I watch it peer inside the convenience store window and know instinctively that it’s one of those beasts.  Not only from the careful way it’s prowling around outside, but by the stench of its glands.  I’m not sure why, but the odor put off by these things fills the air when they get close, which is strangely intoxicating.
            My friend and I move to the door and prepare for battle.  I have little doubt that a fight is coming – these things haven’t backed down.  When we get to the door, it comes through and looks right at us, light seemingly shining from its body.  I launch myself at it and feel a dull thump in my pelvis, but I keep going since I know that falling would be the last mistake I ever made.
            Blood trickles from my chest as I fight.  Whatever the thing is made of, it packs a punch.  There’s another dull thump on my foot as it struck me again, but my friend manages to get in a few good shots, even resorting to biting it when things get rough.  The creature stands and bolts off in the other direction, both of us in pursuit for a short time until we know it’s gone.
            “Let’s get out of here,” my friend says.  “There are probably more nearby.”
            “I agree.  Wish we could stick together, but we’ll draw too much attention.  Maybe if we had a larger group, but we don’t.  Best of luck.”
            He nods and I head back into the darkness, hoping fervently not to run into any more of those things.  Thank goodness that whatever they were, they weren’t too numerous.  I have no idea if they caused the plague, or if the plague allowed them to come out of the shadows, but I know it’s best to avoid them.
            For days I wander through the wreckage of the city, but I eventually make it to the outskirts.  I didn’t come across any more of the monsters, but I did manage to find more food stashed in an old church.  Some of it was rotting by the time I arrived, but as hunger was again gnawing at my spirit, I couldn’t turn away.  It sustains me for the moment, even though I had to eat it all on the spot, for taking it with me was impractical.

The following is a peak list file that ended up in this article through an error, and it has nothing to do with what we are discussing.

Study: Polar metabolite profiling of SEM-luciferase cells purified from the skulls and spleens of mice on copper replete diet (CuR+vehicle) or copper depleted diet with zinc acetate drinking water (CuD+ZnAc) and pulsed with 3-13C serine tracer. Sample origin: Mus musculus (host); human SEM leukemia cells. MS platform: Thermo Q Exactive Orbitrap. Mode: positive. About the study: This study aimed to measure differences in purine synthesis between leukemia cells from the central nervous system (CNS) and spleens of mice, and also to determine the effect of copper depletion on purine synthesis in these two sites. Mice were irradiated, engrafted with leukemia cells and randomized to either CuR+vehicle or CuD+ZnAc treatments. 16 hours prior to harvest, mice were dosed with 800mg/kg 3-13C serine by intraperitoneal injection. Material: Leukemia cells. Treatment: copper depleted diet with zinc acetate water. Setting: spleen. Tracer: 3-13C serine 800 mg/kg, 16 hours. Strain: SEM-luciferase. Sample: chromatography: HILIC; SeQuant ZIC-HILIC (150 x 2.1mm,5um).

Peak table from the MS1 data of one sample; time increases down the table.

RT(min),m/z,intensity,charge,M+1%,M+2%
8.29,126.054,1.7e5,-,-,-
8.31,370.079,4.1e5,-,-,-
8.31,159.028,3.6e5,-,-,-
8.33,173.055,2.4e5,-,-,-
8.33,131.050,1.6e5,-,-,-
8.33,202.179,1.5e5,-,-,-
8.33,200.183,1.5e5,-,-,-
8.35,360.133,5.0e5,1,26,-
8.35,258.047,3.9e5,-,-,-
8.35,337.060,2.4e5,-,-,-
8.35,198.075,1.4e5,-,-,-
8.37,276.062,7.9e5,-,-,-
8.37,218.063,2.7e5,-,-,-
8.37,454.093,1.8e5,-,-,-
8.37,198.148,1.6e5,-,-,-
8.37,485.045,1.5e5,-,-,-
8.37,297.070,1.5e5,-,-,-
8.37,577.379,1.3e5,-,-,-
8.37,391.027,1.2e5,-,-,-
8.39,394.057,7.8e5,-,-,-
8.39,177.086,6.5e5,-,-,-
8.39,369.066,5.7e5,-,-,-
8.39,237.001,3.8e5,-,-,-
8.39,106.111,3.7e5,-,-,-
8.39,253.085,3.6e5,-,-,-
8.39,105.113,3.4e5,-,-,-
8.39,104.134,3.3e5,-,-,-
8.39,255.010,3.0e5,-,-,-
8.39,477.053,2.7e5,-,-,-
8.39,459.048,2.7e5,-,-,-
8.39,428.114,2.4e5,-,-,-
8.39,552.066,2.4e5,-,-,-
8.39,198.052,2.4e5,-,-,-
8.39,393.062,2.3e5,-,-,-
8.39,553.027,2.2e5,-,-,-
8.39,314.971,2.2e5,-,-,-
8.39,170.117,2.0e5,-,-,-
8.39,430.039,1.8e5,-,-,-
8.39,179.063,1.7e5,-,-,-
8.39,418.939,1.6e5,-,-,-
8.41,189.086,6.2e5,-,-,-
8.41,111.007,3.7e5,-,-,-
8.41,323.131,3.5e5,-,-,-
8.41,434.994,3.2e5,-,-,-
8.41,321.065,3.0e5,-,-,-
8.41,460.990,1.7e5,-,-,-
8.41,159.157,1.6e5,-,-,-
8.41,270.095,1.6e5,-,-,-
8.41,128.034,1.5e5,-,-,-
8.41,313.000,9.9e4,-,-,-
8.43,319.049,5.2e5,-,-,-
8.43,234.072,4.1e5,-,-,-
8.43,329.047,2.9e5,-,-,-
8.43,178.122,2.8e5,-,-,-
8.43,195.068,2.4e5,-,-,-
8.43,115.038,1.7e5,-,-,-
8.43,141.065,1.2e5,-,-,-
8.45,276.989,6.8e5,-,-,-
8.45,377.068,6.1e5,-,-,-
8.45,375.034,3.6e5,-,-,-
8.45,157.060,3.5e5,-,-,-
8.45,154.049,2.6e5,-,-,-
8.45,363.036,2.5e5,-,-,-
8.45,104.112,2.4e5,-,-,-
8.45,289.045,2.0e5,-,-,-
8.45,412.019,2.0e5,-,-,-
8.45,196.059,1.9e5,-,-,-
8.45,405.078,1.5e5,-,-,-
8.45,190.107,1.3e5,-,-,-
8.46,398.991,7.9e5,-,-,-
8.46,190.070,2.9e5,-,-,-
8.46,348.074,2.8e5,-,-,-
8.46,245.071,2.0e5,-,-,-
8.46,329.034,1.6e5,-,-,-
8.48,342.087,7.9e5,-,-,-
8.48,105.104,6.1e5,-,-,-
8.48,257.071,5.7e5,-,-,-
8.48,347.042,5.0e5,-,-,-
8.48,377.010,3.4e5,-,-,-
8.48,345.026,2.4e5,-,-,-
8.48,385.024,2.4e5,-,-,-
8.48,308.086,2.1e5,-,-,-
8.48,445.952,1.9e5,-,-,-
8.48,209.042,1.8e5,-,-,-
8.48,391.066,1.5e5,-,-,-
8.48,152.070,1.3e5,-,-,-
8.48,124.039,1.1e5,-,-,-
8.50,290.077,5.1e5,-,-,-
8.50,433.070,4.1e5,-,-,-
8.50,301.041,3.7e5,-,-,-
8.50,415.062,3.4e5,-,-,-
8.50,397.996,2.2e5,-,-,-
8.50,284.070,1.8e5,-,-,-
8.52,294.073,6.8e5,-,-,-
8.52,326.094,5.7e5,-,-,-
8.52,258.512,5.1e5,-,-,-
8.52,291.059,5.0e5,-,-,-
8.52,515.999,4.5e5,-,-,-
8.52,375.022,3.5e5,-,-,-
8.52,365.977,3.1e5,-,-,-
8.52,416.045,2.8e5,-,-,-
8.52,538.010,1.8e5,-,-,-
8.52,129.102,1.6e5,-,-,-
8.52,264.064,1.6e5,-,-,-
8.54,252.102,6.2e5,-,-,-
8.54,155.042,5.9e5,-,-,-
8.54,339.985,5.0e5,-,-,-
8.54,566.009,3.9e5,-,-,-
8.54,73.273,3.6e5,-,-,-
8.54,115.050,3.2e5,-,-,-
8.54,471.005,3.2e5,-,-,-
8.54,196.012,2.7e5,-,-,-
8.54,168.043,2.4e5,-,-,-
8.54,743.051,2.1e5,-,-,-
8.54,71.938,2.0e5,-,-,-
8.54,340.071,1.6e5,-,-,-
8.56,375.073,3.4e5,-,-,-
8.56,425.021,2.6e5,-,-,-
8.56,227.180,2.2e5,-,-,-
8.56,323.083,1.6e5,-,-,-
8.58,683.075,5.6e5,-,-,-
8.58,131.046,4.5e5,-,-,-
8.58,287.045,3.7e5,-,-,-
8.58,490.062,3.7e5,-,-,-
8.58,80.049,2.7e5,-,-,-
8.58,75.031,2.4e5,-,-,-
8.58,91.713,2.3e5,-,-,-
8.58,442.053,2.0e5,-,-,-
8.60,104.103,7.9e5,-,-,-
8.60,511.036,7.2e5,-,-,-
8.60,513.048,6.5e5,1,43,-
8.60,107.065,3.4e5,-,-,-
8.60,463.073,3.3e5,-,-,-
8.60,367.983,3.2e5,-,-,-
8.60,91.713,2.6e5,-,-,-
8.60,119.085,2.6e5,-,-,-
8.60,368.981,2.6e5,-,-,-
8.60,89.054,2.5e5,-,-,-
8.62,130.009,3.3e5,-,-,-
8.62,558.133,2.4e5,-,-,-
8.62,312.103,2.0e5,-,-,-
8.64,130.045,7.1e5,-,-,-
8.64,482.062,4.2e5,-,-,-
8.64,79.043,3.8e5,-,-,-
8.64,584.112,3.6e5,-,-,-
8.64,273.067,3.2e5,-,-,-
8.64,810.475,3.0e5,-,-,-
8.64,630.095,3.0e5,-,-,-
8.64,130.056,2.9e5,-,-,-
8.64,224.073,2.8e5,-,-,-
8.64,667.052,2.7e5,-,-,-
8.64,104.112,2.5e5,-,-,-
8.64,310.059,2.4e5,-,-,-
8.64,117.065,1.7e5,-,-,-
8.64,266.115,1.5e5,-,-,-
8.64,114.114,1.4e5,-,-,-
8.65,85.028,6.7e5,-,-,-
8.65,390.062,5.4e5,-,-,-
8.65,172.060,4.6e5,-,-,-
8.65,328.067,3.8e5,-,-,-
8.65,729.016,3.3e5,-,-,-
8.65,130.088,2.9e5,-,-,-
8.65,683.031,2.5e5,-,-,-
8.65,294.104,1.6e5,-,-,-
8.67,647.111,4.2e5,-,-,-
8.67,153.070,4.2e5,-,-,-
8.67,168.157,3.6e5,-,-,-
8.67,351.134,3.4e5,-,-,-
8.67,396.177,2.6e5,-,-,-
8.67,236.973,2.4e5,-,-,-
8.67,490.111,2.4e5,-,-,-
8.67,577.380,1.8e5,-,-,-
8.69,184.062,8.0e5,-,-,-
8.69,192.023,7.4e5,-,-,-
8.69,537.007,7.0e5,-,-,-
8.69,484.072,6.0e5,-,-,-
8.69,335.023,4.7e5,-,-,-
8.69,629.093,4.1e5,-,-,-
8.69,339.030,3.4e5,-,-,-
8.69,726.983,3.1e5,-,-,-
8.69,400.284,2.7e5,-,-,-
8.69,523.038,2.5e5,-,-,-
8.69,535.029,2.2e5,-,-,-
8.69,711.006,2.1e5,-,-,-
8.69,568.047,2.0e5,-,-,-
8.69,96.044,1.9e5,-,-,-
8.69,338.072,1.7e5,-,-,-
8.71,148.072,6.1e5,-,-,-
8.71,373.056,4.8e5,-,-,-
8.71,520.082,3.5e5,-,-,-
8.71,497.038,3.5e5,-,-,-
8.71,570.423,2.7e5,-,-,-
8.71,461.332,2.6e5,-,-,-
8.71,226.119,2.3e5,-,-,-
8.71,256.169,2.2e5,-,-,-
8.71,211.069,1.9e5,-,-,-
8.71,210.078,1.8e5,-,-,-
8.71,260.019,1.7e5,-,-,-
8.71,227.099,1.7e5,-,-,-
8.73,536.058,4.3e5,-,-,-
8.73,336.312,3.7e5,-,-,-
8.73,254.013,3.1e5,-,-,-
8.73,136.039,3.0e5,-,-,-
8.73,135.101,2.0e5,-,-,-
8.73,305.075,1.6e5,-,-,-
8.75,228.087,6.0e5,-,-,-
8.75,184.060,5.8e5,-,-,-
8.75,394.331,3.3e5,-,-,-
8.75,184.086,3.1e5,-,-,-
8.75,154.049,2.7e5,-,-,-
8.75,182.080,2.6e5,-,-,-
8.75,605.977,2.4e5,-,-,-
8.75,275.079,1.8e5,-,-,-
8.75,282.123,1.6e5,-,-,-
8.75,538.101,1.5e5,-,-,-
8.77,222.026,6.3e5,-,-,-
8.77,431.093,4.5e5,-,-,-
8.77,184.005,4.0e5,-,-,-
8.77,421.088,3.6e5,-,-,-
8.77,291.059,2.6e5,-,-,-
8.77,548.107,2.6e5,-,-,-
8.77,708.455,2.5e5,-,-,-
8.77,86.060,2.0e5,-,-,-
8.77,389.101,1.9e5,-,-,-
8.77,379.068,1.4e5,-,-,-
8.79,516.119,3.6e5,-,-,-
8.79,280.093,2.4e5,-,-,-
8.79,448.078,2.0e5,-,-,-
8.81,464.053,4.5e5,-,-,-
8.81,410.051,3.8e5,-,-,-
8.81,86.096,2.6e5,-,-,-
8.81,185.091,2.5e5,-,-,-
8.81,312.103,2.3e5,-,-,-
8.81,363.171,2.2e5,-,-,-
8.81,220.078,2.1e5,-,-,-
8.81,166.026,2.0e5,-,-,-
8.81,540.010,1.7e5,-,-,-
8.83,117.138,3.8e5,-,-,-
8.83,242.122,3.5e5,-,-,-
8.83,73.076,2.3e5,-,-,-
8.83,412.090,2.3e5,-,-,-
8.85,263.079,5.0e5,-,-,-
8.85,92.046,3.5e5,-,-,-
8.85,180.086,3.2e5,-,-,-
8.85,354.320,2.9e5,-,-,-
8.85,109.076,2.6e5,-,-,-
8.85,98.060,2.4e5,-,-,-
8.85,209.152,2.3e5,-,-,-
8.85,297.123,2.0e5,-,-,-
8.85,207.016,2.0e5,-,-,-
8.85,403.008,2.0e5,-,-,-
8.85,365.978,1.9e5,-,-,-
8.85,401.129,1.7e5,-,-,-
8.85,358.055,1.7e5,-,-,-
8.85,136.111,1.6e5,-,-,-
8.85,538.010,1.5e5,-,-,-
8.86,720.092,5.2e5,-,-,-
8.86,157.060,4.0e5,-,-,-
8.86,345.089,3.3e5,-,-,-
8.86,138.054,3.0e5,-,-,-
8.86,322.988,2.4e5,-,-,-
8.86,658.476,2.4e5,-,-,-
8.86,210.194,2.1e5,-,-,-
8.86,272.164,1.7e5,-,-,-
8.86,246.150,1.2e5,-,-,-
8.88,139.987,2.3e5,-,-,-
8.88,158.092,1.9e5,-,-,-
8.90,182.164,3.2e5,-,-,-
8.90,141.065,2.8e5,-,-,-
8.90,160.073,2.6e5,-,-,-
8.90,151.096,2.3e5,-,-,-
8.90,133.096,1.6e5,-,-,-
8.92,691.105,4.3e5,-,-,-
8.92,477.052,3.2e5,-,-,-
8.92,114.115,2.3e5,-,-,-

Late on the sixth day, I spot smoke coming from over a nearby hill.  Dusk is quickly approaching and I need to find cover, but curiosity gets the best of me and I begin to wonder if the fire is coming from a group of survivors.  I didn’t necessarily want to go off with only one survivor, but a group of them might be able to offer better protection.
            The fire is further away than I’d figured – my eyesight has failed me again – but I make it to the site as the last threads of sunlight flitter off of the horizon.  There is activity near the fire, which is obviously not natural.  Hope rises within me as I approach.
            Blinded by the light, it’s hard to make out much more but figures by the flames.  However, as I get closer, I hear a strange new noise split the air.  I know instantly that these aren’t friends I’ve come to live with.
            It’s them.
            There must be a dozen or more.  Three of them advance on me, and smaller ones I can only assume are progeny scatter to the cover of the forest.  I know there’s no time to escape, and the speed of these demons will overtake me even if I wanted to run, so I do the only thing that occurs to me – I charge.
            Surprisingly, I knock the first one to the ground with little effort.  As it topples backward, I turn my attention to the one that has wrapped its arm around my neck.  My teeth left as my only remaining weapon, I clamp my jaws down on its arm and feel blood flowing from the wound.  I tear off a chunk of flesh before it releases me.  It howls in pain as its skin hangs from my mouth.  I then do what I know I instinctively must.
            I swallow.
            Its blood runs freely down its hand and spills onto the ground.  I lunge again and tear into its arm when I feel a dull thump against my back.  Turning, I can make out a weapon of some kind in the hand of a creature.  Something thumps my body again and I look down to see a wound opening in my abdomen, but there is no pain.  I ponder that for a second as something smashes into my knee.
            Although I must now hobble forward, there is no pain.  I try desperately to claw my way to this new beast when a feel a brief sensation on my forehead, and then nothing but paralysis.  Whatever they were shooting at me, it penetrated my brain stem.  It didn’t kill me, but I no longer have any movement or reflexes – to them, I will look very dead.

            Jimmy looked down at the zombie’s corpse and then over at Bill.  His friend was bleeding heavily from a pair of bites, and Jimmy knew what he had to do.
            Bill forced his eyes to meet Jimmy’s.  “Do it quickly, before Sara and the kids come back,” he pleaded.
            Jimmy nodded and then pointed his .38 at Bill’s head.  A quick pull of the trigger, and Bill had a gaping hole in the back of his head.  Jimmy swore viciously but knew it was better to end it like this than to let him become one of the undead.  Even dead, Jimmy knew Bill’s body would reanimate, so he drug his best friend, as well as the monster that came upon them, over to the fire for a quick cremation, just as he’d done with countless others.


            Waves of heat rush through my body, consuming it.  I know the end to this shell will come soon enough, but my essence will stay behind, hidden by the clouds.  The ashes from my body will race skyward and I’ll return someday as rain.